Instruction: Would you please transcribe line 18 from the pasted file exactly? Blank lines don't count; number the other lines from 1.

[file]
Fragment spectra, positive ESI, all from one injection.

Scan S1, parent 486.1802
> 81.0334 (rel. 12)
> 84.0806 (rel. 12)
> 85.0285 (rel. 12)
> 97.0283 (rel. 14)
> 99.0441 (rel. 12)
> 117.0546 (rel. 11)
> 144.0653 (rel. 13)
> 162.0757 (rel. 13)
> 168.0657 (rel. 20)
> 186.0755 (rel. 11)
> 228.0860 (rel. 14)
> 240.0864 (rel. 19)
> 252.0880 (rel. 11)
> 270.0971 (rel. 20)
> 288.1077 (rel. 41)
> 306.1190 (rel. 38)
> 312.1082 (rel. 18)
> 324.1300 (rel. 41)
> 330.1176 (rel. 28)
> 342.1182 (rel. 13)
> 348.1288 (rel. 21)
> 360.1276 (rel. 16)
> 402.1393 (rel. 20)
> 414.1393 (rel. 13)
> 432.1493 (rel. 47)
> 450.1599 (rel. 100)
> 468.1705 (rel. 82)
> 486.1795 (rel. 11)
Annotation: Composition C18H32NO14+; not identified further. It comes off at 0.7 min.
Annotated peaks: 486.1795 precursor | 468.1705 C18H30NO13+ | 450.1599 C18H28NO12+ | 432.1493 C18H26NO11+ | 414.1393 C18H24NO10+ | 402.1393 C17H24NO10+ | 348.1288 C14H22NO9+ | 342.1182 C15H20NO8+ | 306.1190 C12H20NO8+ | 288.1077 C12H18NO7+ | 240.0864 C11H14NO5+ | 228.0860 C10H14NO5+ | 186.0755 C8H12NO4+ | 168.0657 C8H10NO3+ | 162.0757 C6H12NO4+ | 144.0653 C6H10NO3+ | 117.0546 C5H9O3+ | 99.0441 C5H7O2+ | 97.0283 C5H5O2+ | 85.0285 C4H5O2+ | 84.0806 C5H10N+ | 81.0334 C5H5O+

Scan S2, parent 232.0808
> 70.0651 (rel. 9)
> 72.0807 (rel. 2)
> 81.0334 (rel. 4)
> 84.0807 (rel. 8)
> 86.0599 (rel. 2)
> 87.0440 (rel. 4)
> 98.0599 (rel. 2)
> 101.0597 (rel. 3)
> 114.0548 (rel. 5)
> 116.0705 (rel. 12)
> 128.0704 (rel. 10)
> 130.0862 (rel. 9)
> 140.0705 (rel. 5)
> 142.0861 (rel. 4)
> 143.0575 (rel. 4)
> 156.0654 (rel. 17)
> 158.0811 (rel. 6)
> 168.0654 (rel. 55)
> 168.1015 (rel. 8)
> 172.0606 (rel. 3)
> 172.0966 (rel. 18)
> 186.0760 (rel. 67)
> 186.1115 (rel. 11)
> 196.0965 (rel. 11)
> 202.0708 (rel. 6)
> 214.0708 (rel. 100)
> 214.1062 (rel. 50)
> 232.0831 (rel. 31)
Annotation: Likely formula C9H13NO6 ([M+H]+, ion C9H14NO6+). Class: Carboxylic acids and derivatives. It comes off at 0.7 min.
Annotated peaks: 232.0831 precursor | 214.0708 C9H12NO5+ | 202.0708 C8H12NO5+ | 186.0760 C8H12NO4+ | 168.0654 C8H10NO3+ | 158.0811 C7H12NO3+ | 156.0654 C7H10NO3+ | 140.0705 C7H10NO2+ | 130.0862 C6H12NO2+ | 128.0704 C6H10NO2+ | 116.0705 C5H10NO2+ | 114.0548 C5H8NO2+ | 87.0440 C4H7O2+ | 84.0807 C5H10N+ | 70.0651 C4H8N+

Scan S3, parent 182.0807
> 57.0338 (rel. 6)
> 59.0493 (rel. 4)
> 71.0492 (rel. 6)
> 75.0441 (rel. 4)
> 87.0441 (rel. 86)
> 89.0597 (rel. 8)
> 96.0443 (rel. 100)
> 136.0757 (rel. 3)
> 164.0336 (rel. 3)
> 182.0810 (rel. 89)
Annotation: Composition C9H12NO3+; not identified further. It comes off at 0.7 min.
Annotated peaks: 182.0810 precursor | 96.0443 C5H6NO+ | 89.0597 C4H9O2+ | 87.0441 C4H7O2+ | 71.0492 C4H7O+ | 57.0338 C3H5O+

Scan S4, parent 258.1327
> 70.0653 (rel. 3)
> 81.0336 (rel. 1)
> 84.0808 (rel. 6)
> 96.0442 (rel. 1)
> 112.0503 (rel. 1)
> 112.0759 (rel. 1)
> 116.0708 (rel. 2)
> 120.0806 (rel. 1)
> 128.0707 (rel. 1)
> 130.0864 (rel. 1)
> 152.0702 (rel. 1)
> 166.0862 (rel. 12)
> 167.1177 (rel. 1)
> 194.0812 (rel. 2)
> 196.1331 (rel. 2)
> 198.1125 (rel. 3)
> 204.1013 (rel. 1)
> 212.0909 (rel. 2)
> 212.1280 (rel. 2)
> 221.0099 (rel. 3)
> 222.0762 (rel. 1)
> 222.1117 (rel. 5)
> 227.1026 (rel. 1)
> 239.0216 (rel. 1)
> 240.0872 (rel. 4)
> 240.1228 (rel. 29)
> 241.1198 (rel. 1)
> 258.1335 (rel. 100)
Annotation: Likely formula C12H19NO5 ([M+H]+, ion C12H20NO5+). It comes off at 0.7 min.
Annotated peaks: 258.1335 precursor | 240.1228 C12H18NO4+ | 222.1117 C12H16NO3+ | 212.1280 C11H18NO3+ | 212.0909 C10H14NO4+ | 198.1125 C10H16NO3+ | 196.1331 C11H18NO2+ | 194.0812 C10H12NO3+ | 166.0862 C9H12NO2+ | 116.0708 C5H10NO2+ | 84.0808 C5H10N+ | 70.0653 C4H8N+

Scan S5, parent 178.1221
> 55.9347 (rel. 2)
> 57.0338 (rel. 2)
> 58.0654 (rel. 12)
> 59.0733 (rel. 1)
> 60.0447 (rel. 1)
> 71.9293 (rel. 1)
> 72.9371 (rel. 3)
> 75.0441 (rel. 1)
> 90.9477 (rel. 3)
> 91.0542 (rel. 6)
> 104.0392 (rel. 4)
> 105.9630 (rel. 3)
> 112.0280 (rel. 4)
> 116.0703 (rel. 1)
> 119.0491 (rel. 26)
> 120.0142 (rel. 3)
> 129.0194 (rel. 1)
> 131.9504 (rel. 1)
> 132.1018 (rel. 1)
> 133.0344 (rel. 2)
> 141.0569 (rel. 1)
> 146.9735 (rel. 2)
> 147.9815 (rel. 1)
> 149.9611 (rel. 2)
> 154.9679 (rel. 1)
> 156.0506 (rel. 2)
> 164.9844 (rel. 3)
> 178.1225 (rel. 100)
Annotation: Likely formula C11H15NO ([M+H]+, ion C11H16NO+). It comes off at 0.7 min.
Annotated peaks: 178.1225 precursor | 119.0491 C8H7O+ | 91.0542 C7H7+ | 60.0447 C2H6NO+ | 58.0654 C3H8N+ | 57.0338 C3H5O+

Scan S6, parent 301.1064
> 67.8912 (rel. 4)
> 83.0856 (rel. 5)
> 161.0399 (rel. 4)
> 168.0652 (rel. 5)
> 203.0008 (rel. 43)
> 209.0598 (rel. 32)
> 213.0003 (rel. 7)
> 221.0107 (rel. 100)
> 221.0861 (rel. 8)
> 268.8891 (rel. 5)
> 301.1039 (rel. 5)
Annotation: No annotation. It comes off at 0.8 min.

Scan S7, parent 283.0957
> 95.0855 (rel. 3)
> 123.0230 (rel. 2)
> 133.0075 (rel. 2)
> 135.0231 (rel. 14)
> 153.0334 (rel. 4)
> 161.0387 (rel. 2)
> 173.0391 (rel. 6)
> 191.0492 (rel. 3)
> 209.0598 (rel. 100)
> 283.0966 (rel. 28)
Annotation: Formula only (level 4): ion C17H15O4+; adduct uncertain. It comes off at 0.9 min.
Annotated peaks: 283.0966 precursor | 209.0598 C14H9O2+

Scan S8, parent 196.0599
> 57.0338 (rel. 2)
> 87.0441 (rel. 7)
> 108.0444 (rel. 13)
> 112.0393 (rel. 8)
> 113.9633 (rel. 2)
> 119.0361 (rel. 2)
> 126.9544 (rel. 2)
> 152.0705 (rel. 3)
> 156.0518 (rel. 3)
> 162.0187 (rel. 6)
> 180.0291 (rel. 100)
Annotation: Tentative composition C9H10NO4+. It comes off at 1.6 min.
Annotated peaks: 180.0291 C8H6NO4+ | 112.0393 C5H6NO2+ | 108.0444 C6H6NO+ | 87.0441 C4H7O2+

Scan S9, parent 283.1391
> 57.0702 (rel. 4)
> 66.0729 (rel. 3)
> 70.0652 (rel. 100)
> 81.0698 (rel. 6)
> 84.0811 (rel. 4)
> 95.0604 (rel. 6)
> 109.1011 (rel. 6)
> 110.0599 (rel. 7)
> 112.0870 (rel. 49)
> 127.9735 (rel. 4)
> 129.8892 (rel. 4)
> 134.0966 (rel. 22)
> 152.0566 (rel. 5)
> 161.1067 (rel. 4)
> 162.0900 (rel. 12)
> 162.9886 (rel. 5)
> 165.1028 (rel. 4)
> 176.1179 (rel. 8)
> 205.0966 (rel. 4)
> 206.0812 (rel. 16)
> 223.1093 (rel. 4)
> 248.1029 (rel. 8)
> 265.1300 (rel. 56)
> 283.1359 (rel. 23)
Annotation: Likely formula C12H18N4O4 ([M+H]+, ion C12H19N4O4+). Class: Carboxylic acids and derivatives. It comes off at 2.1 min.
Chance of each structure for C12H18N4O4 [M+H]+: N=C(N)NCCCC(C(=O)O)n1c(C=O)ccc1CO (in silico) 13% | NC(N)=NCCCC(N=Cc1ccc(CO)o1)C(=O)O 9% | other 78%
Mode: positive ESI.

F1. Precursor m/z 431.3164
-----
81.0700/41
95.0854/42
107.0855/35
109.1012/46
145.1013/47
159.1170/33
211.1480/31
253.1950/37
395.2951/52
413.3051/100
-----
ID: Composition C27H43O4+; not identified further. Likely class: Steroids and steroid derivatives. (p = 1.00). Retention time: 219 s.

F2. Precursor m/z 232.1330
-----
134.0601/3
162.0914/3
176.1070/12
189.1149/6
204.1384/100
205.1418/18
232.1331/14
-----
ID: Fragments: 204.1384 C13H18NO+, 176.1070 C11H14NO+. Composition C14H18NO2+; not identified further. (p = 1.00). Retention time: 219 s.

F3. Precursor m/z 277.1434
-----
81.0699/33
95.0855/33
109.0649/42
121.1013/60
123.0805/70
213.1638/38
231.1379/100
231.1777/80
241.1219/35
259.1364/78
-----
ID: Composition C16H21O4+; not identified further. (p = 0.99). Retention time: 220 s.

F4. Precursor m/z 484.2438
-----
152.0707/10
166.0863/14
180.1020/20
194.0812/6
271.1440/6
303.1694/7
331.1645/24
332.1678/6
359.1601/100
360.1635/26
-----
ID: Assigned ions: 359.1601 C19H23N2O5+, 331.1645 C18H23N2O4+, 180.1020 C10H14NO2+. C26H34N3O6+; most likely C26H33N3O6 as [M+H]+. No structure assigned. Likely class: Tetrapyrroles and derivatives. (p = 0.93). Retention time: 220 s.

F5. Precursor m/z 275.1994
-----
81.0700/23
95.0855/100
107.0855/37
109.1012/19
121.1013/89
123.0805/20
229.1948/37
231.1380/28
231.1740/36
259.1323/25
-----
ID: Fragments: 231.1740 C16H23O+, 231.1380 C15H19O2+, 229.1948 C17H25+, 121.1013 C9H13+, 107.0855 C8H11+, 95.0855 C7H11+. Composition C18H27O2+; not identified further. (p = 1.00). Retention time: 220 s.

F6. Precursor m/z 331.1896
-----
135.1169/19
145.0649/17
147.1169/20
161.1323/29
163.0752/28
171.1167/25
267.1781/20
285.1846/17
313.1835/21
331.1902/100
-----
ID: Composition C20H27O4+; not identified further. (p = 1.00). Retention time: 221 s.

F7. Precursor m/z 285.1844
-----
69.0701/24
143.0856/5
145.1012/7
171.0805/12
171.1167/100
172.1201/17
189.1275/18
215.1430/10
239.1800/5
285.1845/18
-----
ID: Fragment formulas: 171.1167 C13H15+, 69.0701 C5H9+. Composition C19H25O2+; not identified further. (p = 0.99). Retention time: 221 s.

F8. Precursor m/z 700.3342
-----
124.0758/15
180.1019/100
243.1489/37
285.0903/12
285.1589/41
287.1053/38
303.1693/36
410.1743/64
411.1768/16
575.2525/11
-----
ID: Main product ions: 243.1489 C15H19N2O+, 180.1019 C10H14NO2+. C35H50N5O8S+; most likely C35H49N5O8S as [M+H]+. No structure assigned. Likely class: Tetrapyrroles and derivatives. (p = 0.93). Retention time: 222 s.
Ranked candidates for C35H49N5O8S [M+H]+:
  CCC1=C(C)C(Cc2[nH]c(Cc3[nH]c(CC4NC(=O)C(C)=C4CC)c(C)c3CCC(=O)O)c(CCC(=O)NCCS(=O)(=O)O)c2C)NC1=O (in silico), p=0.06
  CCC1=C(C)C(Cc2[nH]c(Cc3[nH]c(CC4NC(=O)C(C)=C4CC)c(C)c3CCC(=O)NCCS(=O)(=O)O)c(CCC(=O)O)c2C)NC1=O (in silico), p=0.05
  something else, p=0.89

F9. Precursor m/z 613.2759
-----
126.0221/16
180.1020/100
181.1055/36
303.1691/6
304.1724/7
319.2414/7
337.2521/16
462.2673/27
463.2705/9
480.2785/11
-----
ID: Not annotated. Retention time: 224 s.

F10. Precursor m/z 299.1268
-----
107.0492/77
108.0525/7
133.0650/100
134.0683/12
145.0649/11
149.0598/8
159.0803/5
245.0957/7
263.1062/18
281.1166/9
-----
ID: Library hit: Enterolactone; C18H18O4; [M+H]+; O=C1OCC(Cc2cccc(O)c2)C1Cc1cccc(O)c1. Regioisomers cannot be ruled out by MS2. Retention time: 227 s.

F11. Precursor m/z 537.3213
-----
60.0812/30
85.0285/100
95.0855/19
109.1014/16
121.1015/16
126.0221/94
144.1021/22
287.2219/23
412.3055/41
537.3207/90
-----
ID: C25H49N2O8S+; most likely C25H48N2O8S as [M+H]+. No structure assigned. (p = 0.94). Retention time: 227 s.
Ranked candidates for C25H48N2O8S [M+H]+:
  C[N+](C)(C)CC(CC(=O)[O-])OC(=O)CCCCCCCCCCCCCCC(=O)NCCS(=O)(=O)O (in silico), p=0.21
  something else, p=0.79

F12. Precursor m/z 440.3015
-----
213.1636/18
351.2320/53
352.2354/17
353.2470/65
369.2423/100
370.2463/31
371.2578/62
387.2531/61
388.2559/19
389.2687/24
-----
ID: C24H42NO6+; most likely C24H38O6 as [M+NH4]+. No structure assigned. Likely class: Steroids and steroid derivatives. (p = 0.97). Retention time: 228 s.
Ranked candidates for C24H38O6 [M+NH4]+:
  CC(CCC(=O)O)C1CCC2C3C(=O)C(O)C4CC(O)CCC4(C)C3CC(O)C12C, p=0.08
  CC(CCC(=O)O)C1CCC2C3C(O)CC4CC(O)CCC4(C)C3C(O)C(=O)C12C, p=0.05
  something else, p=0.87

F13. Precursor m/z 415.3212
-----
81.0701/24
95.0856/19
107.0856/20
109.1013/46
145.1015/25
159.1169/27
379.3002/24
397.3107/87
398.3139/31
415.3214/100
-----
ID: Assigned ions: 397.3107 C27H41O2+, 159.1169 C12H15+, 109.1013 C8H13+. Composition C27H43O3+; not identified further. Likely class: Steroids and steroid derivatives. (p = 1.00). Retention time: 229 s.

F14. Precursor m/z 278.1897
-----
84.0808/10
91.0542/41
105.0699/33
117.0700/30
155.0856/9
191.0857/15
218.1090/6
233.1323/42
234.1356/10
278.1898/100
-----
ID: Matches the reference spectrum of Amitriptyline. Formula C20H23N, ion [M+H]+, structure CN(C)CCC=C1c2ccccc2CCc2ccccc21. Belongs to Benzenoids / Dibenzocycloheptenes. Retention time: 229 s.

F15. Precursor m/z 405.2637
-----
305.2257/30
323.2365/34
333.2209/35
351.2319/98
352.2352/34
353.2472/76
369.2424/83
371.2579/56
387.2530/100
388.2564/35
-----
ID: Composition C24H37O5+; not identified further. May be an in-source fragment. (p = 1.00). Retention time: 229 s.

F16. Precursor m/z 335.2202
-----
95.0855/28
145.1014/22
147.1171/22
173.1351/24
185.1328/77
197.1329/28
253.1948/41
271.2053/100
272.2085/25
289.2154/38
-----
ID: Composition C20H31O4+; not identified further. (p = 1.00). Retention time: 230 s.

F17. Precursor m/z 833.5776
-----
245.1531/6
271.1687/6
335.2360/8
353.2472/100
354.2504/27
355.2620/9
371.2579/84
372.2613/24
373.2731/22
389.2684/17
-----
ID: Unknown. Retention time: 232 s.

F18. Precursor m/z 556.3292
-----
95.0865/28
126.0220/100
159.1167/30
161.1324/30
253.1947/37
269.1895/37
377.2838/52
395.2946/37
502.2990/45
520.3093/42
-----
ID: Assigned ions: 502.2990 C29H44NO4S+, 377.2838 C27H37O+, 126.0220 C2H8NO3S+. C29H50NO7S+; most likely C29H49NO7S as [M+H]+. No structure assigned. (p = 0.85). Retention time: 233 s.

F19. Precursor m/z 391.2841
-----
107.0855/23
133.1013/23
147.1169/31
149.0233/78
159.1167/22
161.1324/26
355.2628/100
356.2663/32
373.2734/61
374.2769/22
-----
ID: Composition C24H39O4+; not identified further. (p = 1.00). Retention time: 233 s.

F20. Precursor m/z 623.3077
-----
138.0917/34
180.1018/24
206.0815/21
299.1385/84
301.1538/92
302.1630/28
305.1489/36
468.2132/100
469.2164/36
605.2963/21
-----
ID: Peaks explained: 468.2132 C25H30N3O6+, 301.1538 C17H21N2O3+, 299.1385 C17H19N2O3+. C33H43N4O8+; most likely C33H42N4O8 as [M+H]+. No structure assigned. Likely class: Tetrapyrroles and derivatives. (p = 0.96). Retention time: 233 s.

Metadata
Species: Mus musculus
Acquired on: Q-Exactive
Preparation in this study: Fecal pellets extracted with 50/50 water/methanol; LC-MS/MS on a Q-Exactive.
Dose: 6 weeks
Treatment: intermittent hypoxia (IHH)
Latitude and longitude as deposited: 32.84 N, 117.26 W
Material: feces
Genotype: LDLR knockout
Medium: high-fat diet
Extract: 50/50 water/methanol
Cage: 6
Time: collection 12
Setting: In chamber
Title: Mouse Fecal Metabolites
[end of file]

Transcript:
> 306.1190 (rel. 38)